Performance appraisals should focus on three objectives: performance, not personalities; valid, concrete, relevant issues, rather than subjective emotions and feelings; reaching agreement on what the employee is going to improve in his performance and what you are going to do (McKirchy, 1998). Both the supervisor and employee should recognize that a strong relationship exists between training and performance evaluation (Barr, 1993). Each employee should be allowed to participate in periodic sessions to review performance and clarify expectations. Both the supervisor and the employee should recognize these sessions as constructive occasions for two-way communication. Sessions should be scheduled ahead of time in a comfortable setting and should include opportunities for self-assessment as well as supervisor feedback. These sessions will be particularly important for new employees who will benefit from early identification of performance problems. Once these observations have been shared, the supervisor and employee should develop a mutual understanding about areas for improvement, problems that need to be corrected, and additional responsibilities that might be undertaken. When the goals are identified, a plan for their achievement should be developed. The plan may call for resources or support from other staff members in order to meet desired outcomes. In some cases, the plan might involve additional training. The supervisor should keep in contact with the employee to assure the training experiences are producing desired impact (Barr, 1993). A portion of the process should be devoted to an examination of potential opportunities to pursue advancement of acceptance of more complex responsibilities. The employee development goals should be recognized as legitimate, and plans should be made to reach the goals through developmental experiences or education (Barr, 1993). Encouraging development is not only a supervisor's professional responsibility, but it also motivates an employee to pursue additional commitments. In addition, the pursuit of these objectives will also improve the prospect that current employees will be qualified as candidates when positions become available. This approach not only motivates current performance but also assists the recruitment of current employees as qualified candidates for future positions (Barr, 1993). How to arrive? Reasons why need to be done Benefits of productive performance appraisals. - Employee learns of his or her own strengths in addition to weaknesses. - New goals and objectives are agreed upon. - Employee is an active participant in the evaluation process. - The relationship between supervisor and employees is taken to an adult-to-adult level. - Work teams may be restructured for maximum efficiency. - Employee renews his or her interest in being a part of the organization now and in the future. - Training needs are identified. - Time is devoted to discussing quality of work without regard to money issues. - Supervisor becomes more comfortable in reviewing the performance of employees. - Employees feel that they are taken seriously as individuals and that the supervisor is truly concerned about their needs and goals. (Randi, Toler, Sachs, 1992).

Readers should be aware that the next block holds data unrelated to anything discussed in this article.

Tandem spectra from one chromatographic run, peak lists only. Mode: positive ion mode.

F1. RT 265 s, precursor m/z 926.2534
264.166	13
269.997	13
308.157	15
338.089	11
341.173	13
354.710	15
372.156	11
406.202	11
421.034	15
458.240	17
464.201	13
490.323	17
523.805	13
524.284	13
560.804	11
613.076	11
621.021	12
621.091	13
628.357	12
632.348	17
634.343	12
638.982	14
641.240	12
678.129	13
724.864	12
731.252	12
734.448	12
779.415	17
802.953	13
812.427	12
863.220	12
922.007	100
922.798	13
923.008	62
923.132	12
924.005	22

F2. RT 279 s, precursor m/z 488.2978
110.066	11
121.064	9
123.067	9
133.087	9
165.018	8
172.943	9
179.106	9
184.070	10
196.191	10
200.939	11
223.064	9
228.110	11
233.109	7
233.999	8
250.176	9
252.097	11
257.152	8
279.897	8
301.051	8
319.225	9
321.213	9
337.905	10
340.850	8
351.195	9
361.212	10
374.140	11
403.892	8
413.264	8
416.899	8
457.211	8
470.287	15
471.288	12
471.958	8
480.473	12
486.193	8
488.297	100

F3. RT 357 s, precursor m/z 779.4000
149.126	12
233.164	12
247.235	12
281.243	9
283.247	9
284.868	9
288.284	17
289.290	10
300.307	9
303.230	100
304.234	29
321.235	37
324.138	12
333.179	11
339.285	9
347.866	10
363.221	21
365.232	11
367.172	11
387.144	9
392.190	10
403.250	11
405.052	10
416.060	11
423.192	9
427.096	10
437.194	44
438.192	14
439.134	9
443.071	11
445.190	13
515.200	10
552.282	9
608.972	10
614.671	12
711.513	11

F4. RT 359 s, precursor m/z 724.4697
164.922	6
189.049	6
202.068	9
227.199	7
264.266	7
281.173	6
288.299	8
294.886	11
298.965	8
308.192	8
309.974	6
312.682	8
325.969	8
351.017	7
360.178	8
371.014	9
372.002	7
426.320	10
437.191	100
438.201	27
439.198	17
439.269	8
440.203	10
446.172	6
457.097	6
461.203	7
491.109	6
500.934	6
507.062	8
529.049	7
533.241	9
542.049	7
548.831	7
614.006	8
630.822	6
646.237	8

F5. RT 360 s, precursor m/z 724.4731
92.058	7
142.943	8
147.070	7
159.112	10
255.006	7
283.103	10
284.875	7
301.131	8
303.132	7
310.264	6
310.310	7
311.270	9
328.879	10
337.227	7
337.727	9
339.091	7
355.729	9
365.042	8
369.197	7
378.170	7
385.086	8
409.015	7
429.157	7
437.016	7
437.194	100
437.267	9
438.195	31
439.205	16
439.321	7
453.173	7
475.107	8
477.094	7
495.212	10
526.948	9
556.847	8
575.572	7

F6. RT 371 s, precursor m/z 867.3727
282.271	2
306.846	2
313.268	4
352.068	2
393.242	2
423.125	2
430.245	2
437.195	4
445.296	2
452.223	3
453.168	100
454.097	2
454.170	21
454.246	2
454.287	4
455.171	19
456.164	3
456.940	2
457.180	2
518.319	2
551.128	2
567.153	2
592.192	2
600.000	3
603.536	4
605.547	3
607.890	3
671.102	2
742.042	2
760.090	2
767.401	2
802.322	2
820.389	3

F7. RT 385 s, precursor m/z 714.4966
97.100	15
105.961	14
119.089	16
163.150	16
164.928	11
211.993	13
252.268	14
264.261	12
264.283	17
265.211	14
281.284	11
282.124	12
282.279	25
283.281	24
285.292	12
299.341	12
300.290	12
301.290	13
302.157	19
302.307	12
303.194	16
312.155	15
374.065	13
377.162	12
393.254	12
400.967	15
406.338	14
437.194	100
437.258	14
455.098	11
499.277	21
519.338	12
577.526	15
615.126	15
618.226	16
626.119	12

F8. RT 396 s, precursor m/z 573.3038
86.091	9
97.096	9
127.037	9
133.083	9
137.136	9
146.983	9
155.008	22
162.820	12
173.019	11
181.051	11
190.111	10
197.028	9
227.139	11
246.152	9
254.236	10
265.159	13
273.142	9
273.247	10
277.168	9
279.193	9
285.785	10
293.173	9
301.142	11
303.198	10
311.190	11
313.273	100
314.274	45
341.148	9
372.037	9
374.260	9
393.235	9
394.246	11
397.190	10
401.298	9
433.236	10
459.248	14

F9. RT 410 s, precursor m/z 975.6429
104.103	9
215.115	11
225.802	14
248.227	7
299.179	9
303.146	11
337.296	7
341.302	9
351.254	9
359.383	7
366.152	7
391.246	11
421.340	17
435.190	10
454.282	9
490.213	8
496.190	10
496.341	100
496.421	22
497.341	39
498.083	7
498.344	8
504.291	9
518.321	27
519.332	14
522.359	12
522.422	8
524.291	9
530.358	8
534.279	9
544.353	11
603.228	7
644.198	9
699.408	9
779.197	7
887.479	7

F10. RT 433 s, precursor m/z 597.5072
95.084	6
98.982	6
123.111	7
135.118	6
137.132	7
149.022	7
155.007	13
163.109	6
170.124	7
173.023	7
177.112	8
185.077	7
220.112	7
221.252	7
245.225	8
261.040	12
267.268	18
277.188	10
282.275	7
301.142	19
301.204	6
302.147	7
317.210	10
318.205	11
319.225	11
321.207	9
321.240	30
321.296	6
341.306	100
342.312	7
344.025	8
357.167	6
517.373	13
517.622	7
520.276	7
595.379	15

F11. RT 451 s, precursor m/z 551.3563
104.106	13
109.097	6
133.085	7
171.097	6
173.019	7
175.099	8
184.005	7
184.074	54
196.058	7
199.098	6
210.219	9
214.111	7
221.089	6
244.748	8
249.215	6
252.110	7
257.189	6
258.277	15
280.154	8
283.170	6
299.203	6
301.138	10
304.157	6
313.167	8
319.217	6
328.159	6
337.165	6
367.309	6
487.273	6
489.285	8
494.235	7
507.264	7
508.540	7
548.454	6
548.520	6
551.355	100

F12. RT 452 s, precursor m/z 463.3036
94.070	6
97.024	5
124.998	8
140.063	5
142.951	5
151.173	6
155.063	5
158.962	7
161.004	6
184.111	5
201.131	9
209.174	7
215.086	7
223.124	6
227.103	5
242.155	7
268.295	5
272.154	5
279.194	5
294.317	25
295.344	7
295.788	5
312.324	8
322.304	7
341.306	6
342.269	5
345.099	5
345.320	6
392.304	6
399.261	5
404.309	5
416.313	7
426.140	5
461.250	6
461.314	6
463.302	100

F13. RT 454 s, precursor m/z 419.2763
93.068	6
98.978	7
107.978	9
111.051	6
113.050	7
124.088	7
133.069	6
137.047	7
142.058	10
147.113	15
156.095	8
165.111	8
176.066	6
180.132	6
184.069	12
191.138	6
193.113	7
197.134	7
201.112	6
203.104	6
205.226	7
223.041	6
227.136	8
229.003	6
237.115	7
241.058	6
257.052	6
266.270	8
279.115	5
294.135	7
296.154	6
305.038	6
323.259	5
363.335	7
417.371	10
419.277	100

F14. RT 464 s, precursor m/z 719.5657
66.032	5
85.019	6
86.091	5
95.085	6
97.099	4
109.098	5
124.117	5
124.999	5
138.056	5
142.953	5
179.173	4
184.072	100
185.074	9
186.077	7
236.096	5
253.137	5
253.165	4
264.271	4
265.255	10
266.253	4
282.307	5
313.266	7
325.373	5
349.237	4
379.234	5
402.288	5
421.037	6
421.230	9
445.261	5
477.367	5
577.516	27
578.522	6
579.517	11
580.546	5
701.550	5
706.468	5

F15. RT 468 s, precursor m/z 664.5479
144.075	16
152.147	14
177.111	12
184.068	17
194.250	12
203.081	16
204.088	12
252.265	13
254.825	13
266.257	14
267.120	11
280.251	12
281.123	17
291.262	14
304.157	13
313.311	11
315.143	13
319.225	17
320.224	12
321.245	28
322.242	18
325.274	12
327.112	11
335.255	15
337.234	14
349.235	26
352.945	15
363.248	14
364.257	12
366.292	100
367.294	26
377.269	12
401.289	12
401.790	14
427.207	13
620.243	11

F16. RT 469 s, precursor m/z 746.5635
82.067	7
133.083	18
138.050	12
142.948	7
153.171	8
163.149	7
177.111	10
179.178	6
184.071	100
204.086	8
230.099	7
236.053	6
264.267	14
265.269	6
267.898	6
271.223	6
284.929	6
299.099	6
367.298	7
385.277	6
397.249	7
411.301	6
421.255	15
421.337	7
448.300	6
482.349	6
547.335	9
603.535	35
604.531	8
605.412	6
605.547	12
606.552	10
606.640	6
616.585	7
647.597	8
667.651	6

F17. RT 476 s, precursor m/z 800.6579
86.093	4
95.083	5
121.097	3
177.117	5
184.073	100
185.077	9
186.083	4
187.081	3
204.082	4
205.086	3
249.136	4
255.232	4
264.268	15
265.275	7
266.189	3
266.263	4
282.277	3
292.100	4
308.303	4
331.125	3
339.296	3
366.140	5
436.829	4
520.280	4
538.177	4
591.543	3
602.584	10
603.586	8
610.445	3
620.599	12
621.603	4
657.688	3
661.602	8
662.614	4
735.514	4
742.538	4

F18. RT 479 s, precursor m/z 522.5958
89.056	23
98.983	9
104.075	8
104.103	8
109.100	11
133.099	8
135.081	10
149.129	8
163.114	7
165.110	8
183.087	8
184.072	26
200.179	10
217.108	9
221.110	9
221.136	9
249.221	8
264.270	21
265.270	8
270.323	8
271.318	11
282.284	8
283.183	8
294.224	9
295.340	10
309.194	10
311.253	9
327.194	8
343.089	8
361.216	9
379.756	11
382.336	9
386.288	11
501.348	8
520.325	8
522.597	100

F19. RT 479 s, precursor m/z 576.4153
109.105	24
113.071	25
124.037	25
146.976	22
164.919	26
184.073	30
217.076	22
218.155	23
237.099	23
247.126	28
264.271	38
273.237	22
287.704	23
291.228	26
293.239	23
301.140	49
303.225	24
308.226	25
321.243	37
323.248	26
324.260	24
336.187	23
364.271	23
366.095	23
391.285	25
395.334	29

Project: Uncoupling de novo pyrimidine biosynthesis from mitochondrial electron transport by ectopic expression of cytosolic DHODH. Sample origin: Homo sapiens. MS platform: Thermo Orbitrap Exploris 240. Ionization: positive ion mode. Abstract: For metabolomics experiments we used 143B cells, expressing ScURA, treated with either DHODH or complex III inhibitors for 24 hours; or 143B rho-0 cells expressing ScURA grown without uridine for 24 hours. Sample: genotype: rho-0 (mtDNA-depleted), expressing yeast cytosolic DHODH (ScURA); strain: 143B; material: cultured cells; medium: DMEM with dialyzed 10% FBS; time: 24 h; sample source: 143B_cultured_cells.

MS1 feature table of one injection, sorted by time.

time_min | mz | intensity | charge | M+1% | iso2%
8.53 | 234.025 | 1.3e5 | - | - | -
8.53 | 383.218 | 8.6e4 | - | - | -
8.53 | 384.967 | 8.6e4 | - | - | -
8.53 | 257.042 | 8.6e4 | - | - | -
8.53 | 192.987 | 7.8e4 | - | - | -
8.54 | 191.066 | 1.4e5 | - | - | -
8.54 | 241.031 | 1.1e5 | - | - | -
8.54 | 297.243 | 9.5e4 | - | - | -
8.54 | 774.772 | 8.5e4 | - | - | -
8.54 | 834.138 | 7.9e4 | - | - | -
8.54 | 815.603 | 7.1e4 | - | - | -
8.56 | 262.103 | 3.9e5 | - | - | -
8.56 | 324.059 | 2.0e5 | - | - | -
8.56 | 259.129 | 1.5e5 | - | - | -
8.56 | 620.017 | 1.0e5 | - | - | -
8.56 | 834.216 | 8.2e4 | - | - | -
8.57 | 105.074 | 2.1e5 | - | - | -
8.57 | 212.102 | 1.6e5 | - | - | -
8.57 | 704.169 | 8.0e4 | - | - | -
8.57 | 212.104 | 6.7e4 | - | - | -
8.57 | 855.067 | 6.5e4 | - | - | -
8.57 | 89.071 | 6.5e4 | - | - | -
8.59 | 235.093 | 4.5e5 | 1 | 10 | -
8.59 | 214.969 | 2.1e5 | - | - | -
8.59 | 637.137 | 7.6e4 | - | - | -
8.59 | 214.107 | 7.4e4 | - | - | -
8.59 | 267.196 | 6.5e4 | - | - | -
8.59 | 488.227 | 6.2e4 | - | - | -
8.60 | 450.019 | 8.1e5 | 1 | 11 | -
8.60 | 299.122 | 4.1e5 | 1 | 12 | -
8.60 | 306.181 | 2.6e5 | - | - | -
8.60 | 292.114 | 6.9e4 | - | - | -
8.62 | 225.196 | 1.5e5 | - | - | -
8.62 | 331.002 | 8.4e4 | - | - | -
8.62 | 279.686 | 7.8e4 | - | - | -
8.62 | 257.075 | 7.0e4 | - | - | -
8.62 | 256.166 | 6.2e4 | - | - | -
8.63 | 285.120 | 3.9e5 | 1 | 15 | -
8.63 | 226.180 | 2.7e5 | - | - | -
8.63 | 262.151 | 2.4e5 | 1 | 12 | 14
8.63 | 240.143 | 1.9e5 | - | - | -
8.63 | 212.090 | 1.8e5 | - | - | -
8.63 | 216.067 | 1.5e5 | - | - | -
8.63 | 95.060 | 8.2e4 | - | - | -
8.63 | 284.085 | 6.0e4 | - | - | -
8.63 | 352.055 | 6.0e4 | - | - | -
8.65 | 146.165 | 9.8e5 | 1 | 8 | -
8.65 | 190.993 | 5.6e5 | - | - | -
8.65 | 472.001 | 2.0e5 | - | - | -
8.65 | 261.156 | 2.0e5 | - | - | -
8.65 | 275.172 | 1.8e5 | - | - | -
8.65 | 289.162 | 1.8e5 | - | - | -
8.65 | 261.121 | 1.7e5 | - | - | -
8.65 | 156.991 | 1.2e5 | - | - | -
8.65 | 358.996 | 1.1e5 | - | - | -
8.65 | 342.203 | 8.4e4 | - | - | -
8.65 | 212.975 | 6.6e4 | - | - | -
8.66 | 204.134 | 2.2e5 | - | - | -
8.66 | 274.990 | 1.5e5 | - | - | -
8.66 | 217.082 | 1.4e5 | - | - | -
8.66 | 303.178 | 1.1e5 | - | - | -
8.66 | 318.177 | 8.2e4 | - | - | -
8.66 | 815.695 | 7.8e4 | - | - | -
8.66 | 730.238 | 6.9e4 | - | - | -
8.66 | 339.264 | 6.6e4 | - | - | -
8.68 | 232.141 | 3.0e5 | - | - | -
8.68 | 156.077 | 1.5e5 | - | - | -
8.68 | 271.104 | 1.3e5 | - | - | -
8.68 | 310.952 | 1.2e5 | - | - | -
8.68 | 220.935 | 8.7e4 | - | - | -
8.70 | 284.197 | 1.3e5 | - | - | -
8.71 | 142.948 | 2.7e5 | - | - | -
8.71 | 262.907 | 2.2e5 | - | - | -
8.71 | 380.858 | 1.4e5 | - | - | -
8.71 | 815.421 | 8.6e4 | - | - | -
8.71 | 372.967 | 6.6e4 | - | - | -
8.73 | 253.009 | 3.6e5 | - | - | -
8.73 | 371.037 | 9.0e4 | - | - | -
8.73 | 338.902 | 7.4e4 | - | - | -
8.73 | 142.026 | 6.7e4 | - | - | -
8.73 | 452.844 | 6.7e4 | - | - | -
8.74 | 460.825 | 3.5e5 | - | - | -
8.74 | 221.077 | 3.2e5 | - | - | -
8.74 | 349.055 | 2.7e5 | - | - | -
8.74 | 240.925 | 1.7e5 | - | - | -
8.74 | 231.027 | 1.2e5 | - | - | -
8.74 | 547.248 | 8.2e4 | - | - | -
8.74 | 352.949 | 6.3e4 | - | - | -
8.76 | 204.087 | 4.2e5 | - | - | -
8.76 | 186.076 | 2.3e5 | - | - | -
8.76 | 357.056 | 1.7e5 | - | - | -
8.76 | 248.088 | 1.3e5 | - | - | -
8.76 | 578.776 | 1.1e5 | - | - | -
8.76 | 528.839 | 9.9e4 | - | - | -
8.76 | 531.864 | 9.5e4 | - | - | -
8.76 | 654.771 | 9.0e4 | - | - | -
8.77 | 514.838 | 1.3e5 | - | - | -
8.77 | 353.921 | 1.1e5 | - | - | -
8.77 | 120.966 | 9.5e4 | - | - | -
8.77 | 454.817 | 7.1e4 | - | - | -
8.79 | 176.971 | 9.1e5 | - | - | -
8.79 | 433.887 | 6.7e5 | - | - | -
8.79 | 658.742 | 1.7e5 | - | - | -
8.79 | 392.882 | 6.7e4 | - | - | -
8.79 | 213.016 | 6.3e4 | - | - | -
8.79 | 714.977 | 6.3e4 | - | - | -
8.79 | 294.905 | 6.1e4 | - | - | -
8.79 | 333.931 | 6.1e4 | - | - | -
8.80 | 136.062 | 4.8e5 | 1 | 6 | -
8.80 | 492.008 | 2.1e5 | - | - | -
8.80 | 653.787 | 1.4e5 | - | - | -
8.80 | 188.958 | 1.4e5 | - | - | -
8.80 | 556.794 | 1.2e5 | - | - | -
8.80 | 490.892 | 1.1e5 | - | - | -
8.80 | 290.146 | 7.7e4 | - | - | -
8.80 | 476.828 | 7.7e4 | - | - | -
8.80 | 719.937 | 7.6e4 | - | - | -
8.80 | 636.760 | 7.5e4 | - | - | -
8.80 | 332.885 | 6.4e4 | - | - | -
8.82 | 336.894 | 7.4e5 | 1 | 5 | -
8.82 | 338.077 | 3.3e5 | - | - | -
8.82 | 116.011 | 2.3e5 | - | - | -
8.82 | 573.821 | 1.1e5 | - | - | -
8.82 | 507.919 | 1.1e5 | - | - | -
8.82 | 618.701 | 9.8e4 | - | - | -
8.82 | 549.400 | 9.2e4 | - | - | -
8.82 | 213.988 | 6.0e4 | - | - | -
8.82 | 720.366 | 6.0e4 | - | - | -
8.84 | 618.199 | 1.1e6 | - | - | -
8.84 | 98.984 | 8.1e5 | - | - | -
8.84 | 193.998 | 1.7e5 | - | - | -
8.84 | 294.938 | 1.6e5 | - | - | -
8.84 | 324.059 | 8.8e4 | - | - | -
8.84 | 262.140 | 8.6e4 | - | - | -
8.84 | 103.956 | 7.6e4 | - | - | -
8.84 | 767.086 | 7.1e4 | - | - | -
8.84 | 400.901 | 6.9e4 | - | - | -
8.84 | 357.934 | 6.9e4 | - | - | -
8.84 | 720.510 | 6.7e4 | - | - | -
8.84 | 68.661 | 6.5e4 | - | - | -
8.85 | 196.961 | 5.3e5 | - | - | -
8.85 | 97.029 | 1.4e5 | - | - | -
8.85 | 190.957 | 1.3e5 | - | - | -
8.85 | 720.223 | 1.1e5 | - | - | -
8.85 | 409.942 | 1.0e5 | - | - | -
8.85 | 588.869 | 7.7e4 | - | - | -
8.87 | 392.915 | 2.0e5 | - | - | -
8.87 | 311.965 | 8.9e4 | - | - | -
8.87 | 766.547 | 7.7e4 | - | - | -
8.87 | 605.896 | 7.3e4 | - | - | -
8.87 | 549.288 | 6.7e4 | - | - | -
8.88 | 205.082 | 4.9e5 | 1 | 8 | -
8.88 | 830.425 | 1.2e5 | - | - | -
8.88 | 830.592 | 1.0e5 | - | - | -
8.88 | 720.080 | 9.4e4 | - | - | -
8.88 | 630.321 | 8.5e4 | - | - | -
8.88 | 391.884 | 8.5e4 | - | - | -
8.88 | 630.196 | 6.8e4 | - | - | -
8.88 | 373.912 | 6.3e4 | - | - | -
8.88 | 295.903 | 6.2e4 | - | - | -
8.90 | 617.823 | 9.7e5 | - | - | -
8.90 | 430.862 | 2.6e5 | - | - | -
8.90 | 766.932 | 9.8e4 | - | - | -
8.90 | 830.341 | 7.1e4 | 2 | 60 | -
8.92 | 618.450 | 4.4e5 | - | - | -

IV. Pitfalls to Avoid

When conducting performance appraisals on any level, it is important to keep in mind the common pitfalls to avoid.

These pitfalls may include but are not limited to:

1. Bias/Prejudice. Race, religion, education, family background, age, and/or sex.

2. Trait assessment. Too much attention to characteristics that have nothing to do with the job and are difficult to measure.

3. Over-emphasis on favorable or unfavorable performance of one or two tasks which could lead to an unbalanced evaluation of the overall contribution.

4. Relying on impressions rather than facts.

5. Holding the employee responsible for the impact of factors beyond his/her control.

6. Failure to provide each employee with an opportunity for advance preparation (Maddux, 1993).

V. Legal Implications

Any performance appraisal system used to make employment decisions about a member of a protected class (i.e. Based on age, race, religion, gender, or national origin) must be a valid system (an accurate measure of performance associated with job requirements). Otherwise, it can be challenged in the courts based on Title VII of the 1964 Civil Rights Act, the Civil Rights Act of 1991 and the Age Discrimination in Employment Act of 1975 (London, 2003).

Uniform Guidelines on Employee Selection 1978 is the controlling federal law in the area of performance appraisals. The Equal Employment Opportunity Commission (EEOC) requires that any measurement used to differentiate between employees must be valid and fairly administered. The Americans with Disabilities Act (ADA) suggests that performance appraisals for people with disabilities for people with disabilities will not be conducted any differently than those for other employees.

Another important aspect to consider is the employee’s right to privacy. Employees must have complete access to their personnel files, but others should have controlled access. The records should be accurate, relevant, and current.

VI. Rewards

Effective reward systems are often hard to establish when creating performance appraisals. The question of how specific the reward, when the reward should be given, and how to reward group efforts can be a tricky subject to master.

Our advice on this is to keep it simple. It is important to have an established reward system. However, rewards can be as simple as more autonomy on the job, praise for progress, additional professional development funding, and vacation time.

The important aspect to remember when establishing reward systems is to be consistent. If two employees are being evaluated in the same way, their reward opportunities should reflect their evaluation outcomes.




Updated 2008